HomeUS News updateFraud hunters challenged 92K Georgia voter registrations in 2022

Fraud hunters challenged 92K Georgia voter registrations in 2022

Amateur voter fraud hunters challenged Last year 92,000 Georgia voters used registration, voter lists, public records, door-to-door campaigning and their own hours to root out ballot rigging Which election workers, courts and state officials have been unable to find.

Data from the challenges was collected by the voting rights advocacy group Fair Fight Action and shared exclusively with NBC News. The group is suing in federal court over a massive coordinated challenge to the eligibility of 364,000 people to vote in the 2021 Senate runoff, arguing that such mass challenges are discriminatory and intimidating.

The tally represents challenges in 15 of Georgia’s 159 counties — including seven of the top 10 most populous counties — meaning the actual number in the state is likely higher.

People cast their ballots during the Georgia primary at the Metropolitan Library in Atlanta
People cast their ballots during the Georgia primary at the Metropolitan Library on May 24, 2022 in Atlanta. Joe Radle / Getty Images File

These numbers provide a window into both the baseless claims of stolen elections and the impact of Georgia’s comprehensive 2021 election law. Senate Bill 202, as it is known, codified that county residents could make unlimited requests to elections officials to remove voters from the rolls if challengers believed they were ineligible . the law mandated County officials must hear those challenges within 10 business days.

“SB 202 blocked access to the ballot and prevented voters from participating through processes like these mass voter challenges,” said Ciantie Stewart-Reid, executive director of Fair Fight. “As we think about what voter suppression looks like in 2022 — this is what it looks like.”

Most of the challenges documented by Fair Fight were unsuccessful; Local officials left almost all the voters on the rolls. According to the tally, 2,208 voter registrations were removed during the hearing. More than 3,500 others moved to pending or challenged status, which requires voters to update their registration.

But advocates and experts said the challenges created a bureaucratic nightmare for busy local officials trying to run smooth elections, who were left to sort through a pile of larger challenges as they tried to limit voters’ rights to theirs. Legal obligations had to be balanced with responding quickly.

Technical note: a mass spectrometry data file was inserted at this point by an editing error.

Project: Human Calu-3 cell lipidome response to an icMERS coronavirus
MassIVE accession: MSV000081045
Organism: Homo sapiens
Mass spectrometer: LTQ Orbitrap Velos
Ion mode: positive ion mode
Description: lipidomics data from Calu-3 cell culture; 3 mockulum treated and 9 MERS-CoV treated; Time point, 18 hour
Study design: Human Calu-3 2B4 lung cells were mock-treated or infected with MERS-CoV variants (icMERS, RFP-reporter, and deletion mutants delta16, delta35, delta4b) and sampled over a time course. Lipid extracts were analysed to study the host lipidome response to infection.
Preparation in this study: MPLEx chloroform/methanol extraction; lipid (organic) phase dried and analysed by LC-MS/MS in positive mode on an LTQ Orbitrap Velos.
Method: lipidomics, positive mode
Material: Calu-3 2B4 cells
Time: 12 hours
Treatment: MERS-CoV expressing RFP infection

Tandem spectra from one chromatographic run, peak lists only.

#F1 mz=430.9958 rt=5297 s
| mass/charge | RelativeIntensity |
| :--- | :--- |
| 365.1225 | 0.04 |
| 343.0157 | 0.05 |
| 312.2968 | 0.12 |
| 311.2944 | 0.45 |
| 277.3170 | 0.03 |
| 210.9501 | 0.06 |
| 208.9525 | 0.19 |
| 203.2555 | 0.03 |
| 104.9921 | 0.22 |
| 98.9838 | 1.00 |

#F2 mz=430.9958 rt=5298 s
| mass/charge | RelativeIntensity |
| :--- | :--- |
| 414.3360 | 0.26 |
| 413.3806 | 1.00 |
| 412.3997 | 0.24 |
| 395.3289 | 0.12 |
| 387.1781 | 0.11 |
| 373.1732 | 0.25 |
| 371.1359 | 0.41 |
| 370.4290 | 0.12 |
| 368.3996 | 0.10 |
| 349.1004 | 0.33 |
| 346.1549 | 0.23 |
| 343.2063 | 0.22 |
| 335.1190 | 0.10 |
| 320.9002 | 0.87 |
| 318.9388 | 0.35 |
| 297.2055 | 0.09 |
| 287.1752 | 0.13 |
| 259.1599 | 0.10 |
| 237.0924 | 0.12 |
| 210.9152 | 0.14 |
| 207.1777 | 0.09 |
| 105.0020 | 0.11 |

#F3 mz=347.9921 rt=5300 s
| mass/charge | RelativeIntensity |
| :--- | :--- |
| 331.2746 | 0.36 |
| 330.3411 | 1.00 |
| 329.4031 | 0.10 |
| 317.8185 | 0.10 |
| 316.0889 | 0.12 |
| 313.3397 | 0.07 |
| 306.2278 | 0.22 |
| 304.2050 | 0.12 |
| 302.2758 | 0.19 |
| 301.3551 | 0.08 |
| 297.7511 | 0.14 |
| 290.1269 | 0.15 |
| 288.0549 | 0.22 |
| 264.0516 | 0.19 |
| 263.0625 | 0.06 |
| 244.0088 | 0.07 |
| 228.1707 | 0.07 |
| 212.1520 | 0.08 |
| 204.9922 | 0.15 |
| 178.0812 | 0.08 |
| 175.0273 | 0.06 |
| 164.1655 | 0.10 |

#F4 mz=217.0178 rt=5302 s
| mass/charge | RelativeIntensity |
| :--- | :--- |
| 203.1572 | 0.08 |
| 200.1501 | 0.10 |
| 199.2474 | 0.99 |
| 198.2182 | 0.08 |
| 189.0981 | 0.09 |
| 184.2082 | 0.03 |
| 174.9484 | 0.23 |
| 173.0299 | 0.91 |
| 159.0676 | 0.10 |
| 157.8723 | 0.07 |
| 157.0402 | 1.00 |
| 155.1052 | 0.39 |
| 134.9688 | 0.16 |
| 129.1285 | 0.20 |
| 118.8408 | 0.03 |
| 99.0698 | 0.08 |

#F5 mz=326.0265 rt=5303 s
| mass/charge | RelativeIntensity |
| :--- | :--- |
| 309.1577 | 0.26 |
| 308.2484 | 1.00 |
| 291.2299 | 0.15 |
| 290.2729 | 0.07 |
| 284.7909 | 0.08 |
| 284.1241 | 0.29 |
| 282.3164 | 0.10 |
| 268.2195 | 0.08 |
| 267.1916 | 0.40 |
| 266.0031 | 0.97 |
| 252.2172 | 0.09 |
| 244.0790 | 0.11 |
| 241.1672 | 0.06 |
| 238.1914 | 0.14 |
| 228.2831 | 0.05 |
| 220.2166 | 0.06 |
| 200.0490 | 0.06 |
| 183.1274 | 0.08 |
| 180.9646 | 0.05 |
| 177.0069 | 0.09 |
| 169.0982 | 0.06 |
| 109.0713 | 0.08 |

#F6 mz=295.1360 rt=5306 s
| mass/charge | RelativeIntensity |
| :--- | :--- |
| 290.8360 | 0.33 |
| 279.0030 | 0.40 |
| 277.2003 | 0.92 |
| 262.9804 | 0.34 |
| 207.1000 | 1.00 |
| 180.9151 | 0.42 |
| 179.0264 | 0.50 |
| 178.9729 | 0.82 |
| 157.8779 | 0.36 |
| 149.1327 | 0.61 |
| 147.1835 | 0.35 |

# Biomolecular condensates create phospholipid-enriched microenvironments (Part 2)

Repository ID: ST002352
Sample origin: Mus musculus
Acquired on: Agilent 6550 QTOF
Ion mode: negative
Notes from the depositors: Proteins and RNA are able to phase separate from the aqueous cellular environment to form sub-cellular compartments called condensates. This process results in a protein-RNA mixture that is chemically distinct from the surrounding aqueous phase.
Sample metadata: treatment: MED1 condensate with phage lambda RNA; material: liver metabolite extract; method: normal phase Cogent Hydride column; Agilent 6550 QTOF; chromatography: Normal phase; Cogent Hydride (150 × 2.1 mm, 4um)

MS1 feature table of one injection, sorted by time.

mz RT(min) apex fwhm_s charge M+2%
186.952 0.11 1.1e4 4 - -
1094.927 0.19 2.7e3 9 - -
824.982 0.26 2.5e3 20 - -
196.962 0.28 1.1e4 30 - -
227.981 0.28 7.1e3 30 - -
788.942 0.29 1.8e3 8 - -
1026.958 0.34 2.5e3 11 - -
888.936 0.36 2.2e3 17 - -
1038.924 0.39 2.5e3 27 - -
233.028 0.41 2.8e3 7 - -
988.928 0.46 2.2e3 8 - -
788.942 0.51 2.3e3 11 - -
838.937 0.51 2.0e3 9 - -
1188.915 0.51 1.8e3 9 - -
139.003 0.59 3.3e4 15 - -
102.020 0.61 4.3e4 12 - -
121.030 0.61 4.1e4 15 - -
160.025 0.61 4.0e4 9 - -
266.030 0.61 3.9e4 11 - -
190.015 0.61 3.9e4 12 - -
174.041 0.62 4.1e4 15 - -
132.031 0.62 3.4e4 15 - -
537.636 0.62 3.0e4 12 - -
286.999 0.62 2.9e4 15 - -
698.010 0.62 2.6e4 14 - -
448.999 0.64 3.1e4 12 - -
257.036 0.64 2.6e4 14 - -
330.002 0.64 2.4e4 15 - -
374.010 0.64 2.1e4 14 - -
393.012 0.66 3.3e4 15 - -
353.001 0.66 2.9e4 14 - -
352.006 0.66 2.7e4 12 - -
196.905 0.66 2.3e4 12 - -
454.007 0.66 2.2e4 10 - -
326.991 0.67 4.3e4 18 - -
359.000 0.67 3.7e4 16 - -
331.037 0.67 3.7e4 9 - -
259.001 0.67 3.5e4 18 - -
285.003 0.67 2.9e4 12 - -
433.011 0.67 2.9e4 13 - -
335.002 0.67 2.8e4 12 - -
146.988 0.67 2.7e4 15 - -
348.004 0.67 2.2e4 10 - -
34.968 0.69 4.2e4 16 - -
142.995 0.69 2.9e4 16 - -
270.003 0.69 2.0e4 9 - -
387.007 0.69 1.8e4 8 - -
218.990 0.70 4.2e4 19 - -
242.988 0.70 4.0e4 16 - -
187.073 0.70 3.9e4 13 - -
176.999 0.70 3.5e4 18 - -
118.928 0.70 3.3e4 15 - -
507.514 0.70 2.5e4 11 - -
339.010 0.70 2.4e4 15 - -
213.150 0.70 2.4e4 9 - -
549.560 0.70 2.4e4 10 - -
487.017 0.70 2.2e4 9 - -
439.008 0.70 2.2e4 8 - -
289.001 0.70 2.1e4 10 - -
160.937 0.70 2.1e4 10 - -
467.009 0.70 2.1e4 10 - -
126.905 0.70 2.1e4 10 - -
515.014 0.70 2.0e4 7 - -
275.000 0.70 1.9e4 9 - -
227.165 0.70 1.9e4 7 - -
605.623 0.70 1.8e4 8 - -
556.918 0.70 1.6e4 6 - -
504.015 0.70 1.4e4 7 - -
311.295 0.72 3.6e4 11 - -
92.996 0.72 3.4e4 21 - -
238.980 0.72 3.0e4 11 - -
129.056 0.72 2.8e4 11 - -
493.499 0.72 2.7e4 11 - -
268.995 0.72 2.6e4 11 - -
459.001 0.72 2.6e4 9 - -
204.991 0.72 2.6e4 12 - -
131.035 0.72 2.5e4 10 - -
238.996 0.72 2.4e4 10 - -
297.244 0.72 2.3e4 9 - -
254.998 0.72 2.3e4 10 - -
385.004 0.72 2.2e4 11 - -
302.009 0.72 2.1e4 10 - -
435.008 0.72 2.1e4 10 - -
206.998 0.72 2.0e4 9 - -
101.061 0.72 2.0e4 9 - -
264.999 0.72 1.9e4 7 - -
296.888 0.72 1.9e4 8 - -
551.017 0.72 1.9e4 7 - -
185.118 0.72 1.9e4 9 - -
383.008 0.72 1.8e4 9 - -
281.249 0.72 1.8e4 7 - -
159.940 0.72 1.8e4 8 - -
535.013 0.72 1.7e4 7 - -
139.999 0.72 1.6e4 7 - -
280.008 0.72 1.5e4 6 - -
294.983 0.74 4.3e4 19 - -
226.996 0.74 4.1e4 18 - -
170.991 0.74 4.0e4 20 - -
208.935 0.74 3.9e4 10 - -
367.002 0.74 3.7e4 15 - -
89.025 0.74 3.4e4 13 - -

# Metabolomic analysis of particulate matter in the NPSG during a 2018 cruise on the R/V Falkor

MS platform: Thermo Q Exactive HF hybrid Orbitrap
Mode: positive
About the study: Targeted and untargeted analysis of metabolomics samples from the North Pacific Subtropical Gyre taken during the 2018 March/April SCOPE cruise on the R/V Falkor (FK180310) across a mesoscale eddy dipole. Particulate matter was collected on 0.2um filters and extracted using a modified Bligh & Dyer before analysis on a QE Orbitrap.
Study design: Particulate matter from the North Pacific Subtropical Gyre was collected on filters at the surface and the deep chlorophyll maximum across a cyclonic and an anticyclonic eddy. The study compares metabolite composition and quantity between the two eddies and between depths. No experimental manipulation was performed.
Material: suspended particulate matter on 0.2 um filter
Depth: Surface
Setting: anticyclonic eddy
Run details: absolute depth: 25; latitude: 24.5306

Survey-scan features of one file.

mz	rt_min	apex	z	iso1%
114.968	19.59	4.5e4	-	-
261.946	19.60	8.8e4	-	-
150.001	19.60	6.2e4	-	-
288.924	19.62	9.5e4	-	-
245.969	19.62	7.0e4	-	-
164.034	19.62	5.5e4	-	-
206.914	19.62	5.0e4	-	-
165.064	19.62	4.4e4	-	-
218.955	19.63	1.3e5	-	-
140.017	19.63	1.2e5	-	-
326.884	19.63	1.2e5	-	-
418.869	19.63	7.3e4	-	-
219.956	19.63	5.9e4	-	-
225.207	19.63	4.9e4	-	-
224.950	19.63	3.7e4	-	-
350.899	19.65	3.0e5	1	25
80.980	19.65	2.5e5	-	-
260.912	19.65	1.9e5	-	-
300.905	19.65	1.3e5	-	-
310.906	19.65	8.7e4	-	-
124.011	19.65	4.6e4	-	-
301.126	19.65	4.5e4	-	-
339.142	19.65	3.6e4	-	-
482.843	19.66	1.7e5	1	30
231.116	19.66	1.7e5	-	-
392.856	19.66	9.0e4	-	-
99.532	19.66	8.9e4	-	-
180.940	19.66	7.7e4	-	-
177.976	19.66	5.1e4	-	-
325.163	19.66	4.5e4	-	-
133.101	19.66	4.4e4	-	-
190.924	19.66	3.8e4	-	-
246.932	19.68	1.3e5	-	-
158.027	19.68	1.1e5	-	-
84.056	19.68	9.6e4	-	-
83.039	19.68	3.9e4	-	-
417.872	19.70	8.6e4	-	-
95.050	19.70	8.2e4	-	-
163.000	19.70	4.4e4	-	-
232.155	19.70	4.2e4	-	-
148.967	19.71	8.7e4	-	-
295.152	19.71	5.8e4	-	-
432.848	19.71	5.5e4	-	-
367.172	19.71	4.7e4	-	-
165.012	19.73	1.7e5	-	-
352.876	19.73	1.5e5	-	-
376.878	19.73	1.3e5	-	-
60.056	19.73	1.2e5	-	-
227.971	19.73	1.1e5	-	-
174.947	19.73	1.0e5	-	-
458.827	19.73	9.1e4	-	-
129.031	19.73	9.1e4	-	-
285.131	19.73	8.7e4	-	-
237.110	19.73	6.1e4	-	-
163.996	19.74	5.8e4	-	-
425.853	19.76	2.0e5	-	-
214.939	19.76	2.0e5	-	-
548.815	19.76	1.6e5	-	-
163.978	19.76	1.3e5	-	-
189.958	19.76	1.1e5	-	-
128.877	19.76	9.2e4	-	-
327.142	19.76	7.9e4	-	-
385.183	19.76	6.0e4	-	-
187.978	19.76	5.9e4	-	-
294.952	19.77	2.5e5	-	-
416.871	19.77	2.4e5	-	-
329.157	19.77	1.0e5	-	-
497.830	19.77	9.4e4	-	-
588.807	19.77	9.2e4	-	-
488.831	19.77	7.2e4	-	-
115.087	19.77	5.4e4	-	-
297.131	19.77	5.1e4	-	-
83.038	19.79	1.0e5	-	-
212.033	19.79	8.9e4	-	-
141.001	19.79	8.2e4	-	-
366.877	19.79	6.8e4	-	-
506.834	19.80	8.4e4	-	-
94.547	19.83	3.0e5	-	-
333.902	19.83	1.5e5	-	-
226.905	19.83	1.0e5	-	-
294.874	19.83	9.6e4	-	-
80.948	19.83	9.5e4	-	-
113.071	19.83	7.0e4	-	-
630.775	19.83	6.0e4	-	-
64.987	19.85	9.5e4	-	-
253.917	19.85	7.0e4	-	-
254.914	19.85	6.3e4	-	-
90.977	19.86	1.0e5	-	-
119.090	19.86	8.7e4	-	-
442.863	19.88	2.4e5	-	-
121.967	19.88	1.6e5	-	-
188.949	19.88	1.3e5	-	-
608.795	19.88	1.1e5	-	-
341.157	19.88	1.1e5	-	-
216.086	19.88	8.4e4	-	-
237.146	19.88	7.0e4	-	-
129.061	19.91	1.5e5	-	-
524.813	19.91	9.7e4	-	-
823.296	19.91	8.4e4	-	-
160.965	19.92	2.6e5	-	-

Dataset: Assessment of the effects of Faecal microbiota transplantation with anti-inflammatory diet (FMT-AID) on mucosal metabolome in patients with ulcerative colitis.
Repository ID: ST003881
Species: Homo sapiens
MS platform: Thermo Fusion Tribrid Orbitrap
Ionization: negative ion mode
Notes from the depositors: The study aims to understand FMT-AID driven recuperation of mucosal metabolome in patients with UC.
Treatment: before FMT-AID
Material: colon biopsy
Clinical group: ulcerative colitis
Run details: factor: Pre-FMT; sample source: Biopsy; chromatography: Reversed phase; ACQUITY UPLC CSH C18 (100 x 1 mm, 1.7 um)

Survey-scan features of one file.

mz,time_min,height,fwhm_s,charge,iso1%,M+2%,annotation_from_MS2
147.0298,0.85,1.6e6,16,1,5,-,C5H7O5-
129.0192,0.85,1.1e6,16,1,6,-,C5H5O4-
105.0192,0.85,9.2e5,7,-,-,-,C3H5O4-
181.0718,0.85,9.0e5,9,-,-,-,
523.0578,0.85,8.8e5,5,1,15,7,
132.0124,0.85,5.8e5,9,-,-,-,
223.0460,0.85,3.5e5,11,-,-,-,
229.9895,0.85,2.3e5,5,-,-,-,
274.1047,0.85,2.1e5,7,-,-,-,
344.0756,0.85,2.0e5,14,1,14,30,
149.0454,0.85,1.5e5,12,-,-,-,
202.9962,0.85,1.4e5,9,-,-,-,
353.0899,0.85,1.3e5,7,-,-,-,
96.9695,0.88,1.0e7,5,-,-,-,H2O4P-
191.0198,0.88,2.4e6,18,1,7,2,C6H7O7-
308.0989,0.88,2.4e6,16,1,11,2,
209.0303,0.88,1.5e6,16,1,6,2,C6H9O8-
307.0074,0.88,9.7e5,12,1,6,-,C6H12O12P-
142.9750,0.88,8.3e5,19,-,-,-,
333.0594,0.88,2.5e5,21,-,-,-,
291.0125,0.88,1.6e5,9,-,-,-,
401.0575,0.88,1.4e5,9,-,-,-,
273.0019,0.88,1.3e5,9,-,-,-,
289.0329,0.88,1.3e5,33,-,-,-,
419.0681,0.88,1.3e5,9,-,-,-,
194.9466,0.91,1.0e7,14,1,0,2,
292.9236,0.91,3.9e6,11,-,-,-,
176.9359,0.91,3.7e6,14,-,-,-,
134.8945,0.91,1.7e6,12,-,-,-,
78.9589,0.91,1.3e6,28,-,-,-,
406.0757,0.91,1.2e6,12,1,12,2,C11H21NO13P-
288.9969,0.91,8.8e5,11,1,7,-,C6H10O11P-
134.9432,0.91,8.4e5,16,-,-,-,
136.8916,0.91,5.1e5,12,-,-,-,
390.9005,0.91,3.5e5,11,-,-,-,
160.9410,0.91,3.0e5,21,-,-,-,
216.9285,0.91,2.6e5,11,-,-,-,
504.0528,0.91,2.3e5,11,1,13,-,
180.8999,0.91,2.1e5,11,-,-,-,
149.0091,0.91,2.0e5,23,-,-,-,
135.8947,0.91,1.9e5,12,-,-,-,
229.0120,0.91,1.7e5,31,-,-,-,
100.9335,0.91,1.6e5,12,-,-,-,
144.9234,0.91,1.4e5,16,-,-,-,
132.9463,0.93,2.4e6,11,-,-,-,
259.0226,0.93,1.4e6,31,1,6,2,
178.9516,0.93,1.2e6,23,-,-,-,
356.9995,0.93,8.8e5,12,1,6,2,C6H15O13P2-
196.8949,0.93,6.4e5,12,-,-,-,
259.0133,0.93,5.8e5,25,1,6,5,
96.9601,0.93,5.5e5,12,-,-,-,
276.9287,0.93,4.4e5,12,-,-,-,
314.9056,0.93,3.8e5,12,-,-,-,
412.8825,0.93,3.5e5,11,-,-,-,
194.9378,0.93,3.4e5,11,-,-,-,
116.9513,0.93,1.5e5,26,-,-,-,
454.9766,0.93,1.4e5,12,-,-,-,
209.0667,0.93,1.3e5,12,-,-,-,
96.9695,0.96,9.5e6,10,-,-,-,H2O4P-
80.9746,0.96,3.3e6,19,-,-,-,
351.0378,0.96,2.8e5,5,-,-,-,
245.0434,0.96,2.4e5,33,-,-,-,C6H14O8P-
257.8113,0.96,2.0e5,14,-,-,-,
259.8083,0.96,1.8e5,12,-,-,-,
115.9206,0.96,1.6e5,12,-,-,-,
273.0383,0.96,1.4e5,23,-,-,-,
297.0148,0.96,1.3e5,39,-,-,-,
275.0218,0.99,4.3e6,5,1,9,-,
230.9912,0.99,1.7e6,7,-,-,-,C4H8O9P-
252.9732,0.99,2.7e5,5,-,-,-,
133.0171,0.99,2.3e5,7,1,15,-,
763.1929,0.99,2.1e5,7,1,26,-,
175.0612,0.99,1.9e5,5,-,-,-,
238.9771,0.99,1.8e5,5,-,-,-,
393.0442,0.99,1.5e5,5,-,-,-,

“We’re already not in a very good environment to run an election,” said Zach Manifold, elections supervisor in Gwinnett County, “and once you start throwing in a really big administrative burden — it’s another piece of the puzzle.” Which makes it tough.” According to the Fair Fight tally, there were more than 47,000 voter challenges last year.

it’s not difficult. It’s just time consuming.

– Georgia resident Caryl Esta on challenging voter registration

Voter challenges by private citizens are the latest in a growing trend of voter fraud vigilantes, in which those convinced of widespread fraud – despite substantial evidence it does not exist – have begun to take matters into their own hands. In Arizona, armed members of a right-wing group patrolled and monitored drop boxes, while in New Mexico, volunteers with an “audit force” went door-to-door to check voter rolls.

The Fair Fight data also suggests that Georgian voters of color and youth may be affected by challenges at large. In Cobb County, the group was able to examine voter registration data for most challenges – including voter race, ethnicity and age, and found that both demographic groups were overrepresented in challenges.

Fair Fight, which was founded by Democrat Stacey Abrams, began tracking challenges in 2021. It followed public hearings and issued public records requests to obtain the list of challenged voters.

The staff member overseeing Fair Fight’s tracking spent a few months on the voter protection team for Abrams’ gubernatorial campaign in 2022 and continued tracking there; She returned to work for Fair Fight after the Democrats lost.

From public records to personal experience

Fraudsters typically use public records to mine voter rolls for potentially ineligible voter registrations before making written requests to local commissioners in their county. Many use address change data from the US Postal Service to challenge voter eligibility. Others canvassed in person in their communities to check registration addresses, According to Fair Fight’s tracking.

And while most challenges fail, some voters receive letters notifying them that someone else has challenged their eligibility.

“Challenges are more likely to disenfranchise or intimidate or confuse voters than they are to actually vote,” said Andrew Garber, a lawyer at the Brennan Center for Justice at New York University School of Law. The organization has urged counties to decline mass challenges and called on the state to establish standardized procedures for processing them.

The challenges in 2022 ranged from detailed to precise.